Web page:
People all over the world yearn for joy and have dreams that they want to achieve. These aspects are an important part of any individual’s life but sometimes we fail due to no shortcomings of our own. Despite being a holder of a Masters degree in Mathematics, a young man from Bihar lost his dream of attaining a Doctorate degree from Cambridge University due to a lack of funding and after the death of his father. But this individual instead made a commitment that whatever the odds he has to endure, he will create a space in his surroundings where other people in the same situation wouldn’t suffer the same way and would be assisted by him and his family to fulfil their dreams. Twenty years later, Anand Kumar is able to look back as an internationally-recognised educator who has helped hundreds of students find joy and success.
From a small education centre in Patna, a city in Bihar (and birth-place of Guru Gobind Singh), Anand Kumar has tutored 306 students from across Bihar and other states to enter elite institutes like the Indian Institute of Technology (IIT). Using his own humble resources and assisted by his brother and mother who cook for the thirty students he accepts each year, Anand Kumar coaches them in his Super 30 programme to have the chance of studying and graduating from noted institutions. Many of those in his classes come from weaker sections of society including labourers, cobblers, construction workers and landless farmers, who he inspires to do the same when they attain success – to help others.
Anand Kumar studied in a Government school and coming from a poor background went through severe hardships to attain his degree in Mathematics. He spent time selling small items on the streets of Patna like ‘pappad’ made by his mother at home which is a far cry from where he is today. Once awarded as one of the top twenty teachers in the World, Anand Kumar’s story has been covered by the likes of Time magazine, the Discovery Channel and Newsweek and a feature film ‘Arakhshan’ touched on issues about his work. He has been described as a humanitarian who created hope where there was none and it’s easy to see why. A recently qualified student from his programme, Sunil, could not afford to gather the fifty rupees needed to apply, but was accepted for free and says that what Anand Kumar is doing for the poor is something only the Messiah could do; he says that he will try to follow in his footsteps.
Before starting the Super 30 programme in 2002, he started out teaching just two students in 1995, but growing rapidly to enlist some 500 students. Through teaching tuition classes elsewhere for other students who can afford it, Anand Kumar is able to use that money to upgrade the lives of other students who are not so lucky and some are even funded on their degree studies. He has no Government funding or external donations, but a number of his students return to assist him and the programme. That is a great reward itself and a symbol of the collective development which he is a symbol of. It is a deep shame that a concept like this which is deeply rooted in Sikh philosophy is hardly practiced amongst Sikhs. Since the horrible events of 1984, many Sikh organisations claiming to uplift the Sikh nation through different measures like opening-up schools have not lived up to the example of a single individual like Anand Kumar. Even the Kalgidhar Trust which runs hundreds of Sikh schools in various parts of India under the title Akal Academy, started with a promise to upgrade the education level of young Sikhs. Dependent largely on donations from western world Sikhs by making emotional appeals, their main promise was to bridge the gap between urban and rural education level but the result card is nowhere near the SUper 30 programme.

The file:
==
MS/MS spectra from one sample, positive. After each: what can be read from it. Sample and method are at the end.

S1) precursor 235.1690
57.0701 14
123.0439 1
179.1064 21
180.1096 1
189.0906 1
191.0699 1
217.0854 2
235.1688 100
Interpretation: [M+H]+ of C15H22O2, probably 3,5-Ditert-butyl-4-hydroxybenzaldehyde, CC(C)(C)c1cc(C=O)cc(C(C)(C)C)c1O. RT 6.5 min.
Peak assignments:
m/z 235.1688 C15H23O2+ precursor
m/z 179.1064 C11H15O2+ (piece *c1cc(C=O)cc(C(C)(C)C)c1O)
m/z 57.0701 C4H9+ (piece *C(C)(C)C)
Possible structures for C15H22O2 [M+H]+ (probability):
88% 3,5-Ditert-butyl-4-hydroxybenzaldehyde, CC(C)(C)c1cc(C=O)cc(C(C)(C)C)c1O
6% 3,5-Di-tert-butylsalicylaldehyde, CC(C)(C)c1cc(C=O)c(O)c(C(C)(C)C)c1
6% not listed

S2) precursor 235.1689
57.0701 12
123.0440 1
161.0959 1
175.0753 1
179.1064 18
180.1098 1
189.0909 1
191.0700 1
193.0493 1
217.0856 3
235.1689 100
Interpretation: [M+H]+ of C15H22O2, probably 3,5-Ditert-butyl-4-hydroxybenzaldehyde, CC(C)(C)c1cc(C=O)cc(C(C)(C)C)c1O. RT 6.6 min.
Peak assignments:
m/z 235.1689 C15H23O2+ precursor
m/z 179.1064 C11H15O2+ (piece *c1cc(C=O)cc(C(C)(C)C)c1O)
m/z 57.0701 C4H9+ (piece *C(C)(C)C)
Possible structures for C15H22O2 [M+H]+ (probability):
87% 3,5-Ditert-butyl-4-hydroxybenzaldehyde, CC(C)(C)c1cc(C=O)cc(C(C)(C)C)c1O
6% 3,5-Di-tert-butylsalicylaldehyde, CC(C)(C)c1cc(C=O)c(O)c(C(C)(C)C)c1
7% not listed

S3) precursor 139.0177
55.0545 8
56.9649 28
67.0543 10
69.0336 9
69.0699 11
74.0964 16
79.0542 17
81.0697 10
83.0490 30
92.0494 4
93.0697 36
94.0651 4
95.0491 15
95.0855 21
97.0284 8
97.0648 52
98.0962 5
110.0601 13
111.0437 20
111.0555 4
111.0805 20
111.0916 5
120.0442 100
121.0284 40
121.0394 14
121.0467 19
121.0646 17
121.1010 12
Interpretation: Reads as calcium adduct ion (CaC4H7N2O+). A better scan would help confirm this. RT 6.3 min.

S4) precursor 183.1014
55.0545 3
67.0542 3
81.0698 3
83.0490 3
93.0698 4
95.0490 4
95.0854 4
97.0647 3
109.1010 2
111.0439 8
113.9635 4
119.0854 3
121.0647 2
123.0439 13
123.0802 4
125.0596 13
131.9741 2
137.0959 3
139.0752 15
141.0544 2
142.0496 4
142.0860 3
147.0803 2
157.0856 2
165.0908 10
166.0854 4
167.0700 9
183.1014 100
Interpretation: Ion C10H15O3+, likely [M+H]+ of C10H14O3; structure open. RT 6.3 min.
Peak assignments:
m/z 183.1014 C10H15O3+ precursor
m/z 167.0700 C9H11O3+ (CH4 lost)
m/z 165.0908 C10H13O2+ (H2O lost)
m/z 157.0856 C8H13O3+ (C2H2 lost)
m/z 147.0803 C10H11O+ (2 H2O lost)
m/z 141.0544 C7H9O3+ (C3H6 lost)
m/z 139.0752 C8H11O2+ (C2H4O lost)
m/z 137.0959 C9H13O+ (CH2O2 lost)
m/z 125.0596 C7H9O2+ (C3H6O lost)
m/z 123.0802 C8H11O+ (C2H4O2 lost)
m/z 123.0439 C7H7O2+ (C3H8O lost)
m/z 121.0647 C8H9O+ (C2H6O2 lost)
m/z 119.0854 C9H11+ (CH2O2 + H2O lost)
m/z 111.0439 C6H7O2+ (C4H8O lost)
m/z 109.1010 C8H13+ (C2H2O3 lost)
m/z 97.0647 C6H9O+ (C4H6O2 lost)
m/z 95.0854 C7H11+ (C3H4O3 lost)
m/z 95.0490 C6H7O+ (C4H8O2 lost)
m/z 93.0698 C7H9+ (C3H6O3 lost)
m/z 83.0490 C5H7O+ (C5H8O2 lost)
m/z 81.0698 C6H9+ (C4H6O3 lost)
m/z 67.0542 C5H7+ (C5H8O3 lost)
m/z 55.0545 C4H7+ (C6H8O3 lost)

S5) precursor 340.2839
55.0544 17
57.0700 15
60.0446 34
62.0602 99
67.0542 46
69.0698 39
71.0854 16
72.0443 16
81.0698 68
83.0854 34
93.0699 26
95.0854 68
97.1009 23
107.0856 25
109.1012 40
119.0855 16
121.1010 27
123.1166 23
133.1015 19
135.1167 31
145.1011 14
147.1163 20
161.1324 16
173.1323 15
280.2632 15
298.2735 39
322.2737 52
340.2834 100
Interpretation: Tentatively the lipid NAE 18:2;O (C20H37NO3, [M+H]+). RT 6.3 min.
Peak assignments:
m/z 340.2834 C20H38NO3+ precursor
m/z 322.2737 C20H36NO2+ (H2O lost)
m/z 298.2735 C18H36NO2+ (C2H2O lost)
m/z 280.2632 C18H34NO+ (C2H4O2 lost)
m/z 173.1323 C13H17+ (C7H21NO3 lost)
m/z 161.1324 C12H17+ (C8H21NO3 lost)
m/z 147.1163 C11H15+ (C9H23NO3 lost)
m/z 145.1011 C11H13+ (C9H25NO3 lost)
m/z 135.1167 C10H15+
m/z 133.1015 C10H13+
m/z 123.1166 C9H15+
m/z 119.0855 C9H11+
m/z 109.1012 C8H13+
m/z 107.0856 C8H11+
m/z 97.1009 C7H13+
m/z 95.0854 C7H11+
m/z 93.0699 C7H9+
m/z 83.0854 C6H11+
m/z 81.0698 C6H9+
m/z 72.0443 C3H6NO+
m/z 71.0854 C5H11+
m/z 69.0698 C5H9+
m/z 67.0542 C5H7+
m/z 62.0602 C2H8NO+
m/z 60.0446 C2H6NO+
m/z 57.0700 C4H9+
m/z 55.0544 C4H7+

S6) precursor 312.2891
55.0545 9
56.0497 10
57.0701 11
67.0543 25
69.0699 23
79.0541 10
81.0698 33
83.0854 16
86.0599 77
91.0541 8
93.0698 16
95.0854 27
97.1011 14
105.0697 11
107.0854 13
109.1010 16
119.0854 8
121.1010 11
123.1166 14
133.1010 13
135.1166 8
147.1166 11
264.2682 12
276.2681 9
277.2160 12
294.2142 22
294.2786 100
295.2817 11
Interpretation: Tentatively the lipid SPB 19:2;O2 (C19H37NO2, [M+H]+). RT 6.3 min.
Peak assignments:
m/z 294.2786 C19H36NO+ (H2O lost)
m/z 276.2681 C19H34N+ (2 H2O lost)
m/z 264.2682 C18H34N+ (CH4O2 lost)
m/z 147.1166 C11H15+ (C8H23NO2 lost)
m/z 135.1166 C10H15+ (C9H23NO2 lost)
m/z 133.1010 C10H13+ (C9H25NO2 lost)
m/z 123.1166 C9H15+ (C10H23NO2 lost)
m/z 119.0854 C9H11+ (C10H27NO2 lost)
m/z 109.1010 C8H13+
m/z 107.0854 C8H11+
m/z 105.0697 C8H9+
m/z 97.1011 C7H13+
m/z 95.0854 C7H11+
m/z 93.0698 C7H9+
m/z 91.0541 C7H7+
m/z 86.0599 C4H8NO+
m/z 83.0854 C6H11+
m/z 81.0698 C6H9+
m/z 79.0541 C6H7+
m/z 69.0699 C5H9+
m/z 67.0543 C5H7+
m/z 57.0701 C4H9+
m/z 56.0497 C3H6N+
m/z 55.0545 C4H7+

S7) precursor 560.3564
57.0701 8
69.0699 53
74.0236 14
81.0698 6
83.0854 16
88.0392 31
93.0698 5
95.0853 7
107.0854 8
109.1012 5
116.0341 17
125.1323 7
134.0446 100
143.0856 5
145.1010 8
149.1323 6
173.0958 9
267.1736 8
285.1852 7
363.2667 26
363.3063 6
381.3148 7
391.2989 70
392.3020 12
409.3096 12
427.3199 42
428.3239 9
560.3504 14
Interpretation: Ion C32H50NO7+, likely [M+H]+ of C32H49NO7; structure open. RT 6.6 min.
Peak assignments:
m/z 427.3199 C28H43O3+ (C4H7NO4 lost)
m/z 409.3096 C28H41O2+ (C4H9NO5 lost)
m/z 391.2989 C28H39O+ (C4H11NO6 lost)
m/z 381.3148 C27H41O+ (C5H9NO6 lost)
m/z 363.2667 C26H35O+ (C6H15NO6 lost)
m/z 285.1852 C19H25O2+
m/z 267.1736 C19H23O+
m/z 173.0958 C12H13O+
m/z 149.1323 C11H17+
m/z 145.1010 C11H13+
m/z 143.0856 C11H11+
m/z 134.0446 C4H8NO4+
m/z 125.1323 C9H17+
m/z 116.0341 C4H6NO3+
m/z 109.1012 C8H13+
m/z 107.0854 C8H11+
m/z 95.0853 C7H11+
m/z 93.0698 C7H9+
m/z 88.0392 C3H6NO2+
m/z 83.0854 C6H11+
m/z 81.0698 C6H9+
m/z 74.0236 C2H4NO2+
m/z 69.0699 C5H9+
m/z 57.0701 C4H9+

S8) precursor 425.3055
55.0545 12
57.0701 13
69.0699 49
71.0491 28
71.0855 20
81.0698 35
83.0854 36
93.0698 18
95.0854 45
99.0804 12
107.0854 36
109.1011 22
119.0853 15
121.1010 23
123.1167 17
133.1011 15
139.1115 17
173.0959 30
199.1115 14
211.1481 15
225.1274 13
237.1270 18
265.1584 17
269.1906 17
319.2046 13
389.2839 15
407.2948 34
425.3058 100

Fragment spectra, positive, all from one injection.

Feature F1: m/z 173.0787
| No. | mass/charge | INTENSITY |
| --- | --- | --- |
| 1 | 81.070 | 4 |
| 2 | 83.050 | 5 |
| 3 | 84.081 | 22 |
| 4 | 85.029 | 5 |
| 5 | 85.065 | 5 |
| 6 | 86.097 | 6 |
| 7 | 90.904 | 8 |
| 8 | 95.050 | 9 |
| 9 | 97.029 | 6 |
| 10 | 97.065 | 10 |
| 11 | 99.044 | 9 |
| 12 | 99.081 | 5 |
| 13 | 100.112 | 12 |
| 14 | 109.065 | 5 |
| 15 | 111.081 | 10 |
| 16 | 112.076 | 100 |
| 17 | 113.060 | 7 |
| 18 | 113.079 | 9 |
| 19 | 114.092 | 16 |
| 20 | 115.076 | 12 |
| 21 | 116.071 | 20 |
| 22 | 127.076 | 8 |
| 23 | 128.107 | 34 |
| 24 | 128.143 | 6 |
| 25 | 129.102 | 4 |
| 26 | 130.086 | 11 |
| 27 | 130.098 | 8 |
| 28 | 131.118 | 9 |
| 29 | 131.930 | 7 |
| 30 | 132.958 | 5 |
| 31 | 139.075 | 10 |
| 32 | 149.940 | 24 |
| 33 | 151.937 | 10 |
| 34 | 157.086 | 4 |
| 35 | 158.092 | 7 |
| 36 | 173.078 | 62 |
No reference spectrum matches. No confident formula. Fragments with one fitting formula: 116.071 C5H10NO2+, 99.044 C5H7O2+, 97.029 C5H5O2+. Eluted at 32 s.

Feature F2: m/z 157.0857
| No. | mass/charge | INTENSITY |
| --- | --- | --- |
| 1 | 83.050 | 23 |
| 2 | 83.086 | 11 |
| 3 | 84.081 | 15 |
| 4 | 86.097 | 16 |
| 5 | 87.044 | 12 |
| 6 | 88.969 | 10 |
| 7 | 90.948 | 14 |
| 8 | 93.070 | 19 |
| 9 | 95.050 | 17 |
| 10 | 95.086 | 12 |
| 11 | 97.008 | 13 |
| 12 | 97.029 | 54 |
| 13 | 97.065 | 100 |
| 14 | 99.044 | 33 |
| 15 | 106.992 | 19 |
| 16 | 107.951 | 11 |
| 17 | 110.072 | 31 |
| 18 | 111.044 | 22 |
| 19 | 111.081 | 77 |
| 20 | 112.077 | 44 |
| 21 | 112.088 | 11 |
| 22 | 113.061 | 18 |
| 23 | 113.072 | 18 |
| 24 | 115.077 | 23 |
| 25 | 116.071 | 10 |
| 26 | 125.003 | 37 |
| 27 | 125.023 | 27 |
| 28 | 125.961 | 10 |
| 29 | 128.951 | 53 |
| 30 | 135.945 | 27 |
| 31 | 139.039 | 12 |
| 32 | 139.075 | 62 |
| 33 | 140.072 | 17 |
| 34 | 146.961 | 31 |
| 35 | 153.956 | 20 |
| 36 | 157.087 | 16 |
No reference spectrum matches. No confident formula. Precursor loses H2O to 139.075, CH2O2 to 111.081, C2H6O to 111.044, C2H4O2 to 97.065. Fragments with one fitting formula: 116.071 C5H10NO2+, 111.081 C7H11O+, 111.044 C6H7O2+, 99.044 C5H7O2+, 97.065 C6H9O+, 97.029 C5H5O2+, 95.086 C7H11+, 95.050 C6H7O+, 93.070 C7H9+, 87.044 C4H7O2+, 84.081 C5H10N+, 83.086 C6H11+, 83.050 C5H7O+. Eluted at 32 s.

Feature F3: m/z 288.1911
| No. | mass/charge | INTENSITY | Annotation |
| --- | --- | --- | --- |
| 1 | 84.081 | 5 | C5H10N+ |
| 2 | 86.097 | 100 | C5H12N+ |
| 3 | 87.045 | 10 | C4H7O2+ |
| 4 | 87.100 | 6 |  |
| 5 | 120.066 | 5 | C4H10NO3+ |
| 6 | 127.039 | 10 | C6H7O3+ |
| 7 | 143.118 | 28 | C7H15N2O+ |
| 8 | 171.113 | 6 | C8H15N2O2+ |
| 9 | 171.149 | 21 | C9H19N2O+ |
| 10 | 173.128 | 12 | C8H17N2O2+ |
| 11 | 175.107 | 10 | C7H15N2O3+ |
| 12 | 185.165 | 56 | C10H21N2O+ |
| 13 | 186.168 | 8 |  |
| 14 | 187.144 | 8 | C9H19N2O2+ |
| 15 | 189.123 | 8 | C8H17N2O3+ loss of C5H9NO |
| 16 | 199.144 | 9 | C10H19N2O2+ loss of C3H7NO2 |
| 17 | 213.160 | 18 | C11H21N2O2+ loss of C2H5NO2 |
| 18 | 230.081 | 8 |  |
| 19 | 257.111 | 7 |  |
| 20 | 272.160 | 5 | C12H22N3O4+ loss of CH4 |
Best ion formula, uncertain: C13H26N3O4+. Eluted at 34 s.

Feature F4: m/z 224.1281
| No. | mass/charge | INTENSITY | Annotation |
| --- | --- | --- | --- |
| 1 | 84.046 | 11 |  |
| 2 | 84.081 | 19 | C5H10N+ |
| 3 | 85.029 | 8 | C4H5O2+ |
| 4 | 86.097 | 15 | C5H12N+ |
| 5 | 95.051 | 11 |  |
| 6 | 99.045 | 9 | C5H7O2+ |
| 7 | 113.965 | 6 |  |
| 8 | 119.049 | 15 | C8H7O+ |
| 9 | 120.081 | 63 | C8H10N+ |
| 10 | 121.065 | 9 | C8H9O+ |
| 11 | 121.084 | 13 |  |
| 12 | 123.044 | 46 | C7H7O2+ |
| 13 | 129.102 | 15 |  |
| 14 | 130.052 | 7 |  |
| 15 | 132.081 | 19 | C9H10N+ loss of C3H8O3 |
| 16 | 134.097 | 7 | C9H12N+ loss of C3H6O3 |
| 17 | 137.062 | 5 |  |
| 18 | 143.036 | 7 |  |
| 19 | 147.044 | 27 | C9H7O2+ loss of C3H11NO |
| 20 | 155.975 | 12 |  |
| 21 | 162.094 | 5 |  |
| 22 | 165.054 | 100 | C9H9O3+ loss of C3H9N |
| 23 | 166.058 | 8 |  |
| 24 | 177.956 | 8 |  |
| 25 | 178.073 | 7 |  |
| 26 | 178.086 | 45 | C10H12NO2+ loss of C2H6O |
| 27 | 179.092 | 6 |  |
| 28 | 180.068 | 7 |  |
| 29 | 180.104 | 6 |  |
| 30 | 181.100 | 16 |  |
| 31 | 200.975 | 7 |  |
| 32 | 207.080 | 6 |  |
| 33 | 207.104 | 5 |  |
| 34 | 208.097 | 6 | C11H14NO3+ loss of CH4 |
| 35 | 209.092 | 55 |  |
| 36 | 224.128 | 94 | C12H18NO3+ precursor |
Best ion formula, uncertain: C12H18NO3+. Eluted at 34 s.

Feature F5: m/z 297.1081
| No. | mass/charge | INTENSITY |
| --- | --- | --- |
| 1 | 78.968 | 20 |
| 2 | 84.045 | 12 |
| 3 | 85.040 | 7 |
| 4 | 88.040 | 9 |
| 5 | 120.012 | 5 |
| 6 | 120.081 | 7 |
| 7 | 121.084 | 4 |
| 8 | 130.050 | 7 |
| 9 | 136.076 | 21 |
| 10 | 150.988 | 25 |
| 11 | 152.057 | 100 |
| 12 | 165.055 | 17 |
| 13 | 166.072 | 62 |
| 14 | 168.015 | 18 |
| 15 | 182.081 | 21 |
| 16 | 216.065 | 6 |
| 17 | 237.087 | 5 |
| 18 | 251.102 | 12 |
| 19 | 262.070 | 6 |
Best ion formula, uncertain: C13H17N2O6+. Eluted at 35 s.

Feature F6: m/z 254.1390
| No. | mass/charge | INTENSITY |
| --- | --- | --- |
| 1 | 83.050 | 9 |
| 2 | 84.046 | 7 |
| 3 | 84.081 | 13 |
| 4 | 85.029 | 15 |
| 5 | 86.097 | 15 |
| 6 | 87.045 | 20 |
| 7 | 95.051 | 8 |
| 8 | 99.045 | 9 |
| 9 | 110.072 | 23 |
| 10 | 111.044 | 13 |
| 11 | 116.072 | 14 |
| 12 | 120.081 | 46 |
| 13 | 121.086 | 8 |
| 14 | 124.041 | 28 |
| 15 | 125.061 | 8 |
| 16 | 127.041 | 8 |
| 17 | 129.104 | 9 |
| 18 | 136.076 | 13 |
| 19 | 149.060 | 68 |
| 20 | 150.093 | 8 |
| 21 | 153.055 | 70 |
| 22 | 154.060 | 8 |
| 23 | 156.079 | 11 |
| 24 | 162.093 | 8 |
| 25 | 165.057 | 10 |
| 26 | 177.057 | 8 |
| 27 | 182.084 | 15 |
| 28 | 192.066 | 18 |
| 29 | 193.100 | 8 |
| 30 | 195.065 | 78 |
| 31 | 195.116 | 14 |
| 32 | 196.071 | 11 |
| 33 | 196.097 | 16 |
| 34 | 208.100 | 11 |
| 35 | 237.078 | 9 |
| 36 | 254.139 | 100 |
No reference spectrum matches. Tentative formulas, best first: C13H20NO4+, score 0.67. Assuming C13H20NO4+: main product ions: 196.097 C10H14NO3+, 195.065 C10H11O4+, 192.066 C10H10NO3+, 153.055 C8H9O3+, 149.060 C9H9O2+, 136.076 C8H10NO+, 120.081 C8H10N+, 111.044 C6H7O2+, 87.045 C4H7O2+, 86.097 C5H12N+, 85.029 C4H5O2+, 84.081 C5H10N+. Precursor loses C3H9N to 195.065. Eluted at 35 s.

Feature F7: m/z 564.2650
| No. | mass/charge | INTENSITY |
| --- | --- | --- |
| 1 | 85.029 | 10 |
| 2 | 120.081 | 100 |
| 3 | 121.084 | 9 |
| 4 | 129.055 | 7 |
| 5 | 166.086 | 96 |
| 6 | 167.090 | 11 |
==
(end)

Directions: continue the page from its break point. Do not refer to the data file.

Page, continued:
One estimate says that 80% of donations from Sikhs in the western world go to Akal Academies who promise humanity and betterment of Sikhi through their schools and two Universities, but they have in fact become commercial hubs and more like monestaries from where majority of students rarely make it out to elite degree colleges. The example of Anand Kumar is a case study for Sikhs to really think deeper about what education is and see how it should be incorporated in our Sikh culture today. Our great Gurus were the symbols of humanity during their times and we should live up to that standard by stressing a humanitarian aspect, not just spirituality. Education enhances understanding and can make us all better people, just as Anand Kumar has shown.